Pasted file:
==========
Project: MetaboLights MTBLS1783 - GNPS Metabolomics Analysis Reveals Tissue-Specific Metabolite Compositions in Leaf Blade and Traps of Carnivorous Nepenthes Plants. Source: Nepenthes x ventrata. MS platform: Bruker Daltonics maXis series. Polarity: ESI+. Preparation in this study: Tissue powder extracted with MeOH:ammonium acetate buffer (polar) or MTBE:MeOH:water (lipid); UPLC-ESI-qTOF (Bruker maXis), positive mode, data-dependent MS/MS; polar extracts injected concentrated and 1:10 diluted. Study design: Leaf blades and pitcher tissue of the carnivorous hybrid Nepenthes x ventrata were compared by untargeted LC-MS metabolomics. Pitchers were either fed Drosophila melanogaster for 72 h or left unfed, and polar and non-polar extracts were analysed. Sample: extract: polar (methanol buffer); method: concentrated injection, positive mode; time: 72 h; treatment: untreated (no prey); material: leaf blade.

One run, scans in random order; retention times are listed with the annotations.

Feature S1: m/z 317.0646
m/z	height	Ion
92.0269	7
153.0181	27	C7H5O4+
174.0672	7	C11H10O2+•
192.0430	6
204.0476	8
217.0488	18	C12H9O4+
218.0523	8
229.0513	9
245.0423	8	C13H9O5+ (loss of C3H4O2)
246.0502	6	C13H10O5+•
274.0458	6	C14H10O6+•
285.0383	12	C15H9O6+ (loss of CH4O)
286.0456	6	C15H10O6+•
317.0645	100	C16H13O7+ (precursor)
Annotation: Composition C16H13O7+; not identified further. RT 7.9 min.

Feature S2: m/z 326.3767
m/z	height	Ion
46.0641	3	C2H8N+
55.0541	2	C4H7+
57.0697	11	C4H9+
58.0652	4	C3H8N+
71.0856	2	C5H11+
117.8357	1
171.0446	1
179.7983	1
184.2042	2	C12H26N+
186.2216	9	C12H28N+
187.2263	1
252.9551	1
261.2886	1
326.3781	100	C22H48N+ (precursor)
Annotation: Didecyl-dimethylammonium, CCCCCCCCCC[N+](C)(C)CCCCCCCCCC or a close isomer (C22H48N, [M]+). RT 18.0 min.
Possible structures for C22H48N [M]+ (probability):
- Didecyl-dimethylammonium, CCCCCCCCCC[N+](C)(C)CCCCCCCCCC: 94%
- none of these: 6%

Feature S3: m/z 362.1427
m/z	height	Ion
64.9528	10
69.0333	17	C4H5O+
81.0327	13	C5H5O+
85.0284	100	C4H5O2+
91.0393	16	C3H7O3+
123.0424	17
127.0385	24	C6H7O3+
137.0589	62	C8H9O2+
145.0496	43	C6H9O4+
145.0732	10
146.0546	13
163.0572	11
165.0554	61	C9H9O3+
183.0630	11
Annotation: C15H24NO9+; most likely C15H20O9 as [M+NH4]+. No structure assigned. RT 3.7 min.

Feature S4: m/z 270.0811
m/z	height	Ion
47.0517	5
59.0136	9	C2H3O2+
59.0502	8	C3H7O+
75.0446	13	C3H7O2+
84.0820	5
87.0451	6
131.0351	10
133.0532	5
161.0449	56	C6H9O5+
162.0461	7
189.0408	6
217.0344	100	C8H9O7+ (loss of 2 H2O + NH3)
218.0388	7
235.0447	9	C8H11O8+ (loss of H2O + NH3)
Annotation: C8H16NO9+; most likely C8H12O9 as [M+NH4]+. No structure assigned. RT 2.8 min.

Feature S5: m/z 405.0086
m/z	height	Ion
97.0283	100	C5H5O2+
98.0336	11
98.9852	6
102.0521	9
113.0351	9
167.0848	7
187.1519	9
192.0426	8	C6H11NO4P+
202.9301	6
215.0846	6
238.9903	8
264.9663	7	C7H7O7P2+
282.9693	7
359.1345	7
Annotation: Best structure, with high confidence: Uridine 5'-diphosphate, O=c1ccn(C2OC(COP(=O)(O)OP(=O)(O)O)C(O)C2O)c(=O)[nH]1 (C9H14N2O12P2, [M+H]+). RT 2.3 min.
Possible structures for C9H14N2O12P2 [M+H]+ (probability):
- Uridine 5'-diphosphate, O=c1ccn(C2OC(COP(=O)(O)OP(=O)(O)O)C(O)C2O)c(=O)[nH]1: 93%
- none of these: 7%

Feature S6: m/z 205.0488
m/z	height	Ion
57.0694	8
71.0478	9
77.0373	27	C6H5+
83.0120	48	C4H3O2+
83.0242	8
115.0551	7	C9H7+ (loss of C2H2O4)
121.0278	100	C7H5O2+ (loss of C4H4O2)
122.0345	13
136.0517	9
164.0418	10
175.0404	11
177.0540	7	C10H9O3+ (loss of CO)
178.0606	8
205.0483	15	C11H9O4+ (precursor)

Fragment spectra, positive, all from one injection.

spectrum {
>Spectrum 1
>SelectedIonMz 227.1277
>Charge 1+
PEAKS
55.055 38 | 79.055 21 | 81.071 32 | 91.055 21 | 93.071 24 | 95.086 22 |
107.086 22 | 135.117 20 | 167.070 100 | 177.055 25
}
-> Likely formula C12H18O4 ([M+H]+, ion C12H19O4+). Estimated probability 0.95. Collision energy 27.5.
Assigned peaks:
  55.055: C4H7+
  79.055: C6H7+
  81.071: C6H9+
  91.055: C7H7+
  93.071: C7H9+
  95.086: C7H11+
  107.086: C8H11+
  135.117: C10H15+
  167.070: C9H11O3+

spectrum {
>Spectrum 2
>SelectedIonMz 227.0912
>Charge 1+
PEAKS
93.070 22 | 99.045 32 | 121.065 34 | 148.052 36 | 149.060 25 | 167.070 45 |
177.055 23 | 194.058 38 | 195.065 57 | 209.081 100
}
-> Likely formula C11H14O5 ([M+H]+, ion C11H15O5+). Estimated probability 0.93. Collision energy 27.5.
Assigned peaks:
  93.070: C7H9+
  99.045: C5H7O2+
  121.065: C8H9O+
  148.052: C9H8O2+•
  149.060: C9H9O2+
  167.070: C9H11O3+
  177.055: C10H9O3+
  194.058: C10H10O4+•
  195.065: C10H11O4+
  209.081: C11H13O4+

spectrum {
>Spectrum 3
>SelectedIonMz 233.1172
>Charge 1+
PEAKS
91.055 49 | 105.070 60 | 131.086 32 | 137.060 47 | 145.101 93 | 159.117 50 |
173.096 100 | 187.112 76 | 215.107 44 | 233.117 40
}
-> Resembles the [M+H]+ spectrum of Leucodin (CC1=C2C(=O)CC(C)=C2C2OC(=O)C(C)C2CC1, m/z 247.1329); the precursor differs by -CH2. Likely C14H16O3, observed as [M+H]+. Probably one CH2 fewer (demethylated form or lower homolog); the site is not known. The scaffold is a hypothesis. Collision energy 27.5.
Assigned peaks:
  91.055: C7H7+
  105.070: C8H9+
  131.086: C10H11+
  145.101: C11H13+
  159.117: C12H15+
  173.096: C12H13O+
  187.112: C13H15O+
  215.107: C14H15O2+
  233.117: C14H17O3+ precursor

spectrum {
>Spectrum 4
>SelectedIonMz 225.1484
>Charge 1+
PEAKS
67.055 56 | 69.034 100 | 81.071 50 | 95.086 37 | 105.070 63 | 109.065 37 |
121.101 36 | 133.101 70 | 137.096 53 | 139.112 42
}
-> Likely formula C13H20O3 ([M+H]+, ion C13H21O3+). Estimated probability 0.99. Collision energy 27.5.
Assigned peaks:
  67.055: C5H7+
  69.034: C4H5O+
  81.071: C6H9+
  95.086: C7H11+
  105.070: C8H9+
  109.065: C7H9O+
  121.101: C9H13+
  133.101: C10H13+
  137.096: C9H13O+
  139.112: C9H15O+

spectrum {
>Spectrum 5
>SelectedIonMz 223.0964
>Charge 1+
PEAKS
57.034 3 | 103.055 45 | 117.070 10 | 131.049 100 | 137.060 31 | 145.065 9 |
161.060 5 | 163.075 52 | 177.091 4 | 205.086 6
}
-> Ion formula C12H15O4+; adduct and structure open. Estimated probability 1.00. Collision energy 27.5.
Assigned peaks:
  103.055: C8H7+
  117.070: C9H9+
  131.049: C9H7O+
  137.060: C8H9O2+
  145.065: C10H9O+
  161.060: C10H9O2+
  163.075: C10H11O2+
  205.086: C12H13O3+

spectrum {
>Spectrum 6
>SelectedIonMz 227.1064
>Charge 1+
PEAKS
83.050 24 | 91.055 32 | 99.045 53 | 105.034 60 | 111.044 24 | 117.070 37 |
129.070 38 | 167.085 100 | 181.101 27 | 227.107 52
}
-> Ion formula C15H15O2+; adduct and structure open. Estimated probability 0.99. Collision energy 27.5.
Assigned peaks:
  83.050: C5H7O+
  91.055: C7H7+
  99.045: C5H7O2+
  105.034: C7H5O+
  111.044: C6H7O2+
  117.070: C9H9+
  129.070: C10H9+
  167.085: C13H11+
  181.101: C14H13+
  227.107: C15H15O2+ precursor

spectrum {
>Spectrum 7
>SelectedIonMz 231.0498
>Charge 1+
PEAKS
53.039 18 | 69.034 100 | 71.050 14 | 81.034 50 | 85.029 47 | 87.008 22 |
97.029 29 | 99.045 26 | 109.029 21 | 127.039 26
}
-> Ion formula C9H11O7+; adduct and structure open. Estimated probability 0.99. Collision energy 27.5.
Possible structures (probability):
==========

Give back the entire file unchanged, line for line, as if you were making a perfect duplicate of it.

Project: MetaboLights MTBLS1783 - GNPS Metabolomics Analysis Reveals Tissue-Specific Metabolite Compositions in Leaf Blade and Traps of Carnivorous Nepenthes Plants. Source: Nepenthes x ventrata. MS platform: Bruker Daltonics maXis series. Polarity: ESI+. Preparation in this study: Tissue powder extracted with MeOH:ammonium acetate buffer (polar) or MTBE:MeOH:water (lipid); UPLC-ESI-qTOF (Bruker maXis), positive mode, data-dependent MS/MS; polar extracts injected concentrated and 1:10 diluted. Study design: Leaf blades and pitcher tissue of the carnivorous hybrid Nepenthes x ventrata were compared by untargeted LC-MS metabolomics. Pitchers were either fed Drosophila melanogaster for 72 h or left unfed, and polar and non-polar extracts were analysed. Sample: extract: polar (methanol buffer); method: concentrated injection, positive mode; time: 72 h; treatment: untreated (no prey); material: leaf blade.

One run, scans in random order; retention times are listed with the annotations.

Feature S1: m/z 317.0646
m/z	height	Ion
92.0269	7
153.0181	27	C7H5O4+
174.0672	7	C11H10O2+•
192.0430	6
204.0476	8
217.0488	18	C12H9O4+
218.0523	8
229.0513	9
245.0423	8	C13H9O5+ (loss of C3H4O2)
246.0502	6	C13H10O5+•
274.0458	6	C14H10O6+•
285.0383	12	C15H9O6+ (loss of CH4O)
286.0456	6	C15H10O6+•
317.0645	100	C16H13O7+ (precursor)
Annotation: Composition C16H13O7+; not identified further. RT 7.9 min.

Feature S2: m/z 326.3767
m/z	height	Ion
46.0641	3	C2H8N+
55.0541	2	C4H7+
57.0697	11	C4H9+
58.0652	4	C3H8N+
71.0856	2	C5H11+
117.8357	1
171.0446	1
179.7983	1
184.2042	2	C12H26N+
186.2216	9	C12H28N+
187.2263	1
252.9551	1
261.2886	1
326.3781	100	C22H48N+ (precursor)
Annotation: Didecyl-dimethylammonium, CCCCCCCCCC[N+](C)(C)CCCCCCCCCC or a close isomer (C22H48N, [M]+). RT 18.0 min.
Possible structures for C22H48N [M]+ (probability):
- Didecyl-dimethylammonium, CCCCCCCCCC[N+](C)(C)CCCCCCCCCC: 94%
- none of these: 6%

Feature S3: m/z 362.1427
m/z	height	Ion
64.9528	10
69.0333	17	C4H5O+
81.0327	13	C5H5O+
85.0284	100	C4H5O2+
91.0393	16	C3H7O3+
123.0424	17
127.0385	24	C6H7O3+
137.0589	62	C8H9O2+
145.0496	43	C6H9O4+
145.0732	10
146.0546	13
163.0572	11
165.0554	61	C9H9O3+
183.0630	11
Annotation: C15H24NO9+; most likely C15H20O9 as [M+NH4]+. No structure assigned. RT 3.7 min.

Feature S4: m/z 270.0811
m/z	height	Ion
47.0517	5
59.0136	9	C2H3O2+
59.0502	8	C3H7O+
75.0446	13	C3H7O2+
84.0820	5
87.0451	6
131.0351	10
133.0532	5
161.0449	56	C6H9O5+
162.0461	7
189.0408	6
217.0344	100	C8H9O7+ (loss of 2 H2O + NH3)
218.0388	7
235.0447	9	C8H11O8+ (loss of H2O + NH3)
Annotation: C8H16NO9+; most likely C8H12O9 as [M+NH4]+. No structure assigned. RT 2.8 min.

Feature S5: m/z 405.0086
m/z	height	Ion
97.0283	100	C5H5O2+
98.0336	11
98.9852	6
102.0521	9
113.0351	9
167.0848	7
187.1519	9
192.0426	8	C6H11NO4P+
202.9301	6
215.0846	6
238.9903	8
264.9663	7	C7H7O7P2+
282.9693	7
359.1345	7
Annotation: Best structure, with high confidence: Uridine 5'-diphosphate, O=c1ccn(C2OC(COP(=O)(O)OP(=O)(O)O)C(O)C2O)c(=O)[nH]1 (C9H14N2O12P2, [M+H]+). RT 2.3 min.
Possible structures for C9H14N2O12P2 [M+H]+ (probability):
- Uridine 5'-diphosphate, O=c1ccn(C2OC(COP(=O)(O)OP(=O)(O)O)C(O)C2O)c(=O)[nH]1: 93%
- none of these: 7%

Feature S6: m/z 205.0488
m/z	height	Ion
57.0694	8
71.0478	9
77.0373	27	C6H5+
83.0120	48	C4H3O2+
83.0242	8
115.0551	7	C9H7+ (loss of C2H2O4)
121.0278	100	C7H5O2+ (loss of C4H4O2)
122.0345	13
136.0517	9
164.0418	10
175.0404	11
177.0540	7	C10H9O3+ (loss of CO)
178.0606	8
205.0483	15	C11H9O4+ (precursor)

Fragment spectra, positive, all from one injection.

spectrum {
>Spectrum 1
>SelectedIonMz 227.1277
>Charge 1+
PEAKS
55.055 38 | 79.055 21 | 81.071 32 | 91.055 21 | 93.071 24 | 95.086 22 |
107.086 22 | 135.117 20 | 167.070 100 | 177.055 25
}
-> Likely formula C12H18O4 ([M+H]+, ion C12H19O4+). Estimated probability 0.95. Collision energy 27.5.
Assigned peaks:
  55.055: C4H7+
  79.055: C6H7+
  81.071: C6H9+
  91.055: C7H7+
  93.071: C7H9+
  95.086: C7H11+
  107.086: C8H11+
  135.117: C10H15+
  167.070: C9H11O3+

spectrum {
>Spectrum 2
>SelectedIonMz 227.0912
>Charge 1+
PEAKS
93.070 22 | 99.045 32 | 121.065 34 | 148.052 36 | 149.060 25 | 167.070 45 |
177.055 23 | 194.058 38 | 195.065 57 | 209.081 100
}
-> Likely formula C11H14O5 ([M+H]+, ion C11H15O5+). Estimated probability 0.93. Collision energy 27.5.
Assigned peaks:
  93.070: C7H9+
  99.045: C5H7O2+
  121.065: C8H9O+
  148.052: C9H8O2+•
  149.060: C9H9O2+
  167.070: C9H11O3+
  177.055: C10H9O3+
  194.058: C10H10O4+•
  195.065: C10H11O4+
  209.081: C11H13O4+

spectrum {
>Spectrum 3
>SelectedIonMz 233.1172
>Charge 1+
PEAKS
91.055 49 | 105.070 60 | 131.086 32 | 137.060 47 | 145.101 93 | 159.117 50 |
173.096 100 | 187.112 76 | 215.107 44 | 233.117 40
}
-> Resembles the [M+H]+ spectrum of Leucodin (CC1=C2C(=O)CC(C)=C2C2OC(=O)C(C)C2CC1, m/z 247.1329); the precursor differs by -CH2. Likely C14H16O3, observed as [M+H]+. Probably one CH2 fewer (demethylated form or lower homolog); the site is not known. The scaffold is a hypothesis. Collision energy 27.5.
Assigned peaks:
  91.055: C7H7+
  105.070: C8H9+
  131.086: C10H11+
  145.101: C11H13+
  159.117: C12H15+
  173.096: C12H13O+
  187.112: C13H15O+
  215.107: C14H15O2+
  233.117: C14H17O3+ precursor

spectrum {
>Spectrum 4
>SelectedIonMz 225.1484
>Charge 1+
PEAKS
67.055 56 | 69.034 100 | 81.071 50 | 95.086 37 | 105.070 63 | 109.065 37 |
121.101 36 | 133.101 70 | 137.096 53 | 139.112 42
}
-> Likely formula C13H20O3 ([M+H]+, ion C13H21O3+). Estimated probability 0.99. Collision energy 27.5.
Assigned peaks:
  67.055: C5H7+
  69.034: C4H5O+
  81.071: C6H9+
  95.086: C7H11+
  105.070: C8H9+
  109.065: C7H9O+
  121.101: C9H13+
  133.101: C10H13+
  137.096: C9H13O+
  139.112: C9H15O+

spectrum {
>Spectrum 5
>SelectedIonMz 223.0964
>Charge 1+
PEAKS
57.034 3 | 103.055 45 | 117.070 10 | 131.049 100 | 137.060 31 | 145.065 9 |
161.060 5 | 163.075 52 | 177.091 4 | 205.086 6
}
-> Ion formula C12H15O4+; adduct and structure open. Estimated probability 1.00. Collision energy 27.5.
Assigned peaks:
  103.055: C8H7+
  117.070: C9H9+
  131.049: C9H7O+
  137.060: C8H9O2+
  145.065: C10H9O+
  161.060: C10H9O2+
  163.075: C10H11O2+
  205.086: C12H13O3+

spectrum {
>Spectrum 6
>SelectedIonMz 227.1064
>Charge 1+
PEAKS
83.050 24 | 91.055 32 | 99.045 53 | 105.034 60 | 111.044 24 | 117.070 37 |
129.070 38 | 167.085 100 | 181.101 27 | 227.107 52
}
-> Ion formula C15H15O2+; adduct and structure open. Estimated probability 0.99. Collision energy 27.5.
Assigned peaks:
  83.050: C5H7O+
  91.055: C7H7+
  99.045: C5H7O2+
  105.034: C7H5O+
  111.044: C6H7O2+
  117.070: C9H9+
  129.070: C10H9+
  167.085: C13H11+
  181.101: C14H13+
  227.107: C15H15O2+ precursor

spectrum {
>Spectrum 7
>SelectedIonMz 231.0498
>Charge 1+
PEAKS
53.039 18 | 69.034 100 | 71.050 14 | 81.034 50 | 85.029 47 | 87.008 22 |
97.029 29 | 99.045 26 | 109.029 21 | 127.039 26
}
-> Ion formula C9H11O7+; adduct and structure open. Estimated probability 0.99. Collision energy 27.5.
Possible structures (probability):